Grants We Funded
In 2019, The Plastic Surgery Foundation (The PSF) awarded 33 investigator-initiated projects and allocated $891,274 to support the newest, clinically relevant research in plastic surgery.
The American Society of Plastic Surgeons/PSF leadership is committed to continuing to provide high levels of investigator-initiated research support to ensure that plastic surgeons have the needed research resources to be pioneers and innovators in advancing the practice of medicine.
Search The PSF database to have easy access to full-text grant abstracts from past PSF-funded research projects 2003 to present. All abstracts are the work of the Principal Investigators and were retrieved from their PSF grant applications. Several different filters may be applied to locate abstracts specific to a particular focus area, or PSF funding mechanism.
Determining the potential of adipose-derived stem cells
Sarah Frommer MD, PhD
Rhode Island Hospital
Pilot Research Grant
General Reconstructive, Tissue Engineering
For a cell to be called a stem cell it must fulfill certain criteria such as, it is not committed to be a certain body tissue, displays a capacity for self-renewal throughout the lifetime of an organism, and its progeny has the potential to become functionally mature cells upon tissue injury or during tissue maintenance. The ability to become multiple tissue types is described as potency. Stem cells can be multipotent, i.e. they give rise to a subset of tissue types; pluripotent, i.e. can give rise to tissue derived from anywhere in the body; or totipotent, i.e. in addition to being able to form any tissue in the body, the stem cell can give rise to structures outside of the developing baby, such as the placenta. Early work with stem cells focused on using these cells as tools to investigate the development of human tissues, but there has been a shift in focus to their use as a therapy for disease and building blocks for reconstruction. Stem cells have been found in multiple tissues including muscle, brain, skin, and fat. Fat or adipose tissue has become a major focus in the stem cell community due to its abundance, accessibility, and the large population of stem cells it harbors. There is a lot of hope and excitement about stem cells, but there is still a lot we must learn about these cells and their potential before doctors can use the cells as therapy. Plastic surgeons are in a unique and advantageous position to study fat derived stem cells and their use clinically; our training, which includes harvesting and grafting fat tissue, gives us a foundation for tissue reconstruction throughout the body and across age ranges. There are many commercially available fat harvesting and processing systems which claim to preserve fat derived stem cells, but it is unclear which is best at: 1) yielding the most cells; 2) preserving stem cells; and 3) yielding quality stem cells with a high level of potency. This project is designed to help answer those questions.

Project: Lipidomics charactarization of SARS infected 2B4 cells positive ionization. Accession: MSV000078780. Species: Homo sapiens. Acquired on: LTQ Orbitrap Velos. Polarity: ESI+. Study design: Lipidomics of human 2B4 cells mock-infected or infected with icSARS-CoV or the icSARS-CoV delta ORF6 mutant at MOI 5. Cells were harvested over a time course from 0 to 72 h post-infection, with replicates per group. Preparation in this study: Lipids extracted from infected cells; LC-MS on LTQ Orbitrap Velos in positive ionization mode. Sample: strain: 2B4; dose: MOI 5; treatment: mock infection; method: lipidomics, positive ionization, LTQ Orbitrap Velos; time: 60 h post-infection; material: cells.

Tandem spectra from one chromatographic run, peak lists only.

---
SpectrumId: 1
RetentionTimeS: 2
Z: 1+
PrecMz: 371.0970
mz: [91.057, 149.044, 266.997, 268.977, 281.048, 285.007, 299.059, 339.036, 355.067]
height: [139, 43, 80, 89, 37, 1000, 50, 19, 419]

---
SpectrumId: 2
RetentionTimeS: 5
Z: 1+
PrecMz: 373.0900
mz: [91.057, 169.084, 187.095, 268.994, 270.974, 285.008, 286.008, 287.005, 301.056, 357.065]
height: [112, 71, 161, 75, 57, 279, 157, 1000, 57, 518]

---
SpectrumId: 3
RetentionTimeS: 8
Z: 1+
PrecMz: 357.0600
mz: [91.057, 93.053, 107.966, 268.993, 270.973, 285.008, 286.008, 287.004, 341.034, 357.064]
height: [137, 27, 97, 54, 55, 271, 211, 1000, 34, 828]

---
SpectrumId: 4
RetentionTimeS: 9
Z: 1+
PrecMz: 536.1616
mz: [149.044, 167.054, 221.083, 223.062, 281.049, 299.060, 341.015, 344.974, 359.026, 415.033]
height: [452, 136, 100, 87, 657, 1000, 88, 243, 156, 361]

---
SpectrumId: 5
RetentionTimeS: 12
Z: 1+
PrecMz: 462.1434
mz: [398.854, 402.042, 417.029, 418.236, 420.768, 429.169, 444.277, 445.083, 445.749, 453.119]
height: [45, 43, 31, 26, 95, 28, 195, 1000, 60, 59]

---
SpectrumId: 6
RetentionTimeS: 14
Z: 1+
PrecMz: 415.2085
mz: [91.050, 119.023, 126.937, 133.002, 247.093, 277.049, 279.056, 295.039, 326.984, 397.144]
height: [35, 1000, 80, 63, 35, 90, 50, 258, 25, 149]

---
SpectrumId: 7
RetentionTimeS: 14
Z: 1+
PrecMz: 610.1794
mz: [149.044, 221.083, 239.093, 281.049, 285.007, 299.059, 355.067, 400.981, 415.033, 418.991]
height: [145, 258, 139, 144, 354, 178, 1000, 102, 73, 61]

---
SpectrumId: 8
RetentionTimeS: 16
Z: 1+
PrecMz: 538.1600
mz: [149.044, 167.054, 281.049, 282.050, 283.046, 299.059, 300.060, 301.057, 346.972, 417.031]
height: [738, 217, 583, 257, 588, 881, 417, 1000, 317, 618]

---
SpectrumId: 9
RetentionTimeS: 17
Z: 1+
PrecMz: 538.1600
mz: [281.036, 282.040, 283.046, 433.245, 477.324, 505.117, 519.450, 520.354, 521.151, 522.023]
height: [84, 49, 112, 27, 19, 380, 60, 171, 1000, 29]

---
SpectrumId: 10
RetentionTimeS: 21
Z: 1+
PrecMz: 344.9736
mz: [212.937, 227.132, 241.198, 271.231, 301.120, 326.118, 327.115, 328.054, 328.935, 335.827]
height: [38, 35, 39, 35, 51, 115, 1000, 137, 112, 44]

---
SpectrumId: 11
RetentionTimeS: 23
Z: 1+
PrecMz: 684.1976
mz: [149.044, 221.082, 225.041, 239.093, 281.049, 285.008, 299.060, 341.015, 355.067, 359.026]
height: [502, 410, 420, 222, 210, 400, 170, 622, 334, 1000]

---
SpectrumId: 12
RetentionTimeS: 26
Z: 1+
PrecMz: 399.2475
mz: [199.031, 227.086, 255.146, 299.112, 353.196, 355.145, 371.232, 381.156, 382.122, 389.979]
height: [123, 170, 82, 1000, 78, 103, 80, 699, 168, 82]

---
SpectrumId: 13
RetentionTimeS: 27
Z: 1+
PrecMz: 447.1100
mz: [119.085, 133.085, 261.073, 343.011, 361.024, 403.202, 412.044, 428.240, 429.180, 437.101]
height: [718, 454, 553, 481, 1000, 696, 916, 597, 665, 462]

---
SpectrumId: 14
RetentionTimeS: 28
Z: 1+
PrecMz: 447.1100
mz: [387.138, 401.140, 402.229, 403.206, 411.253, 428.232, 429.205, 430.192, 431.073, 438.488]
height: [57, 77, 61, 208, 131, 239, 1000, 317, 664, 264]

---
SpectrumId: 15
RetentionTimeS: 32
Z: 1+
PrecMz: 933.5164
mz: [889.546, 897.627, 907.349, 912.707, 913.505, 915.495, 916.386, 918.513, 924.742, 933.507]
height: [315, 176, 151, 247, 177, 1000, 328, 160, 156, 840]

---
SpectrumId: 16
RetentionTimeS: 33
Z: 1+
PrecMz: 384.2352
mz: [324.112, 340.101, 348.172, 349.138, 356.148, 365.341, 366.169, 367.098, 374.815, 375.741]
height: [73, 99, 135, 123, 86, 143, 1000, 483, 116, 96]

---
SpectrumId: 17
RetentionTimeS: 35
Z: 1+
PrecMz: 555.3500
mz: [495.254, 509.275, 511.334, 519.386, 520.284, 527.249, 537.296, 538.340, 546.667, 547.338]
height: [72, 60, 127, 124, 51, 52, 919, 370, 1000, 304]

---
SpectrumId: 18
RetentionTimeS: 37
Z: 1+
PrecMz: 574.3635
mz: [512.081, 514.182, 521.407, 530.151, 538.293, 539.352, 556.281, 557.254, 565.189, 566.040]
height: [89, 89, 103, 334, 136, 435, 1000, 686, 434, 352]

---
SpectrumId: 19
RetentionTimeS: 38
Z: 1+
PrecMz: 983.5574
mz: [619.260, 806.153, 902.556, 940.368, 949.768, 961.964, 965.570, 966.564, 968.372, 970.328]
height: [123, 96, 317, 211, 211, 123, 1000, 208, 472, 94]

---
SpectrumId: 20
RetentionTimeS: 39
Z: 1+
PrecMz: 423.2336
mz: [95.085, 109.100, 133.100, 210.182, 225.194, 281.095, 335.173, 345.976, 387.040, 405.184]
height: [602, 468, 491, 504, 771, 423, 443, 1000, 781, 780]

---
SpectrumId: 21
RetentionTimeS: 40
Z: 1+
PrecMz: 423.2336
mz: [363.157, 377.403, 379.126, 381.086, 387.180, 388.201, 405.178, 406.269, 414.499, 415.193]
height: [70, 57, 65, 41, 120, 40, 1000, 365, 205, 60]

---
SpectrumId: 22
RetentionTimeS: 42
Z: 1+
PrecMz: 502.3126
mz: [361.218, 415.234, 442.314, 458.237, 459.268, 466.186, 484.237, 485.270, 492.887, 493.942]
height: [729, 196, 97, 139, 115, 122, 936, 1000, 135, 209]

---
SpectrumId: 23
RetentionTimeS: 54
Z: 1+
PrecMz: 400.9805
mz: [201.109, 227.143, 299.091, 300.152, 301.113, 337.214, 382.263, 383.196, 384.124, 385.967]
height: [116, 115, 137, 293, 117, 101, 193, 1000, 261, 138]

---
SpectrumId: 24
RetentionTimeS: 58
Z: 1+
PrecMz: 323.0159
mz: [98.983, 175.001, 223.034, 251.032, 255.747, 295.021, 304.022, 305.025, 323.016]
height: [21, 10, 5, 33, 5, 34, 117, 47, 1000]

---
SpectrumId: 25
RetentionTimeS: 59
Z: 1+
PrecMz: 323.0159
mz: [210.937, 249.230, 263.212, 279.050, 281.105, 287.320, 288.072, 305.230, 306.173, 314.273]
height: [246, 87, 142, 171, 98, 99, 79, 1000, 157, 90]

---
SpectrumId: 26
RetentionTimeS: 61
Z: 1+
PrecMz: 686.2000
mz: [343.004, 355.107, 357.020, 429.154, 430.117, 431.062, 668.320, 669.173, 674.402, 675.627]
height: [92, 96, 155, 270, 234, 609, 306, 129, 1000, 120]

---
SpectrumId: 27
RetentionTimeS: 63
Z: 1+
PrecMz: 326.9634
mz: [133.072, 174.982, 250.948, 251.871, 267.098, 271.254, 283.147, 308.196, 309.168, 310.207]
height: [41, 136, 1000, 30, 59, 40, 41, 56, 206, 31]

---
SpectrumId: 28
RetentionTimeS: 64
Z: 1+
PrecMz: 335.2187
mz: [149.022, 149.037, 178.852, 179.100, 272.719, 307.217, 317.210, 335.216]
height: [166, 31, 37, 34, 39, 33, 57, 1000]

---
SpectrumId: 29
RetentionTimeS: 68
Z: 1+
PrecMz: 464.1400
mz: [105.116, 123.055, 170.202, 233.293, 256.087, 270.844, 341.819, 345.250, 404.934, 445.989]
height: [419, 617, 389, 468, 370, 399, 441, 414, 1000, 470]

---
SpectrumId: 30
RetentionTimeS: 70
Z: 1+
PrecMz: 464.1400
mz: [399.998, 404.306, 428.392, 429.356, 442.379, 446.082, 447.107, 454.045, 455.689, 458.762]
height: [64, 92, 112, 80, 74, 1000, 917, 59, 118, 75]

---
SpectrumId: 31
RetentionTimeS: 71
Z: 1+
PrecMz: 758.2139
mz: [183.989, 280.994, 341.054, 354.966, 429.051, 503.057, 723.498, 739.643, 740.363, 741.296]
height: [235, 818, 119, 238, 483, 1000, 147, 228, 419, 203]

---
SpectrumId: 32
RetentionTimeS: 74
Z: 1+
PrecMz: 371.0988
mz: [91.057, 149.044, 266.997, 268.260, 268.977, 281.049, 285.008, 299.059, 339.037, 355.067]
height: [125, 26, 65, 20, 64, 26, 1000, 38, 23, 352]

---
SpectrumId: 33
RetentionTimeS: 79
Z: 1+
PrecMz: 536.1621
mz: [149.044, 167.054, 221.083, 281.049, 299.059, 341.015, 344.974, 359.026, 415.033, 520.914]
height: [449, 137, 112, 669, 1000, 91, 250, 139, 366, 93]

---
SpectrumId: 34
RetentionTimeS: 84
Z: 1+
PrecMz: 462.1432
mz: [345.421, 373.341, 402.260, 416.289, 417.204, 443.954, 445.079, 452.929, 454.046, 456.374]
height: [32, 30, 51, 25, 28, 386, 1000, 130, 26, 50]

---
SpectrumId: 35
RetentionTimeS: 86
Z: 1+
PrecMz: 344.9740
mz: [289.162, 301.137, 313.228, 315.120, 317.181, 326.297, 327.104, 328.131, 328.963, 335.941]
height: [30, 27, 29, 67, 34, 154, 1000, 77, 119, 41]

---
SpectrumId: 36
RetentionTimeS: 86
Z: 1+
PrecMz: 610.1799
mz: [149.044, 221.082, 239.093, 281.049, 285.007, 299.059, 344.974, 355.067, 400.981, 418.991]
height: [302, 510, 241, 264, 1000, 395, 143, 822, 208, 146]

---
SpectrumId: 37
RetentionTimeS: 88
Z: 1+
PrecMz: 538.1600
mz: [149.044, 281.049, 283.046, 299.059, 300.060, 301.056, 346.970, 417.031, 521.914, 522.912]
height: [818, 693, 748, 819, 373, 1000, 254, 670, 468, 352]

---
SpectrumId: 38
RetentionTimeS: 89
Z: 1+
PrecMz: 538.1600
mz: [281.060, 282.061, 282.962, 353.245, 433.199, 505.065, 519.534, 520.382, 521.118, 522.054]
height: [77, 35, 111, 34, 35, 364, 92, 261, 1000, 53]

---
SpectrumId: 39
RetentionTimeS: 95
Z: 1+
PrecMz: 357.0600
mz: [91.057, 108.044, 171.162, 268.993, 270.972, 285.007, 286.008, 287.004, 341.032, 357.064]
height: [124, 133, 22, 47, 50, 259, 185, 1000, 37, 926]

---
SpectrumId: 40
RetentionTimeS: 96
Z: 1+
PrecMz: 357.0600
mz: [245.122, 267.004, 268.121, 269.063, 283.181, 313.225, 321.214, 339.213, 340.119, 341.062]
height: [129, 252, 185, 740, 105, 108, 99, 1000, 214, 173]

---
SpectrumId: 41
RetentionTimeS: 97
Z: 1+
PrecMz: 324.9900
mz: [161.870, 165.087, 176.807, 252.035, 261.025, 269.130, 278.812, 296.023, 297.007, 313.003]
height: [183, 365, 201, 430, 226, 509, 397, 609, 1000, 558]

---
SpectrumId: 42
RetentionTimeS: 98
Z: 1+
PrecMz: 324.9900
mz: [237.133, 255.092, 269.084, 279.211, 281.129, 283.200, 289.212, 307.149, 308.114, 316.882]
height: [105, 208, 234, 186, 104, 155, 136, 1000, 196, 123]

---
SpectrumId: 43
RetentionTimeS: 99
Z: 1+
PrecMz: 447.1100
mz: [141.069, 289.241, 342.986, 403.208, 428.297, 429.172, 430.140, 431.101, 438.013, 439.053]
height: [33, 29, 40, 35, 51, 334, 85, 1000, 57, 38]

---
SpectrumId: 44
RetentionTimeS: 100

Sarah Frommer, MD/PhD, obtained a BS in Biomedical Engineering at RPI, Magna Cum Laude. She was then accepted to the MD/PhD program at the University of Minnesota which was funded through the NIH. Her PhD thesis was a translational project investigating the use of adult stem cells for the treatment of muscular dystrophy. During her medical training, she had the opportunity to travel to Israel, Belgium, Guatemala, Tanzania, and India to do research and medical work, which had a large impact on her decision to pursue a career in Plastic Surgery. In 2010, she started residency at Brown University in Plastic and Reconstructive Surgery. Currently, she is a PGY6 and plans to pursue a craniofacial fellowship. She hopes to stay in academic medicine to continue clinical and basic science research.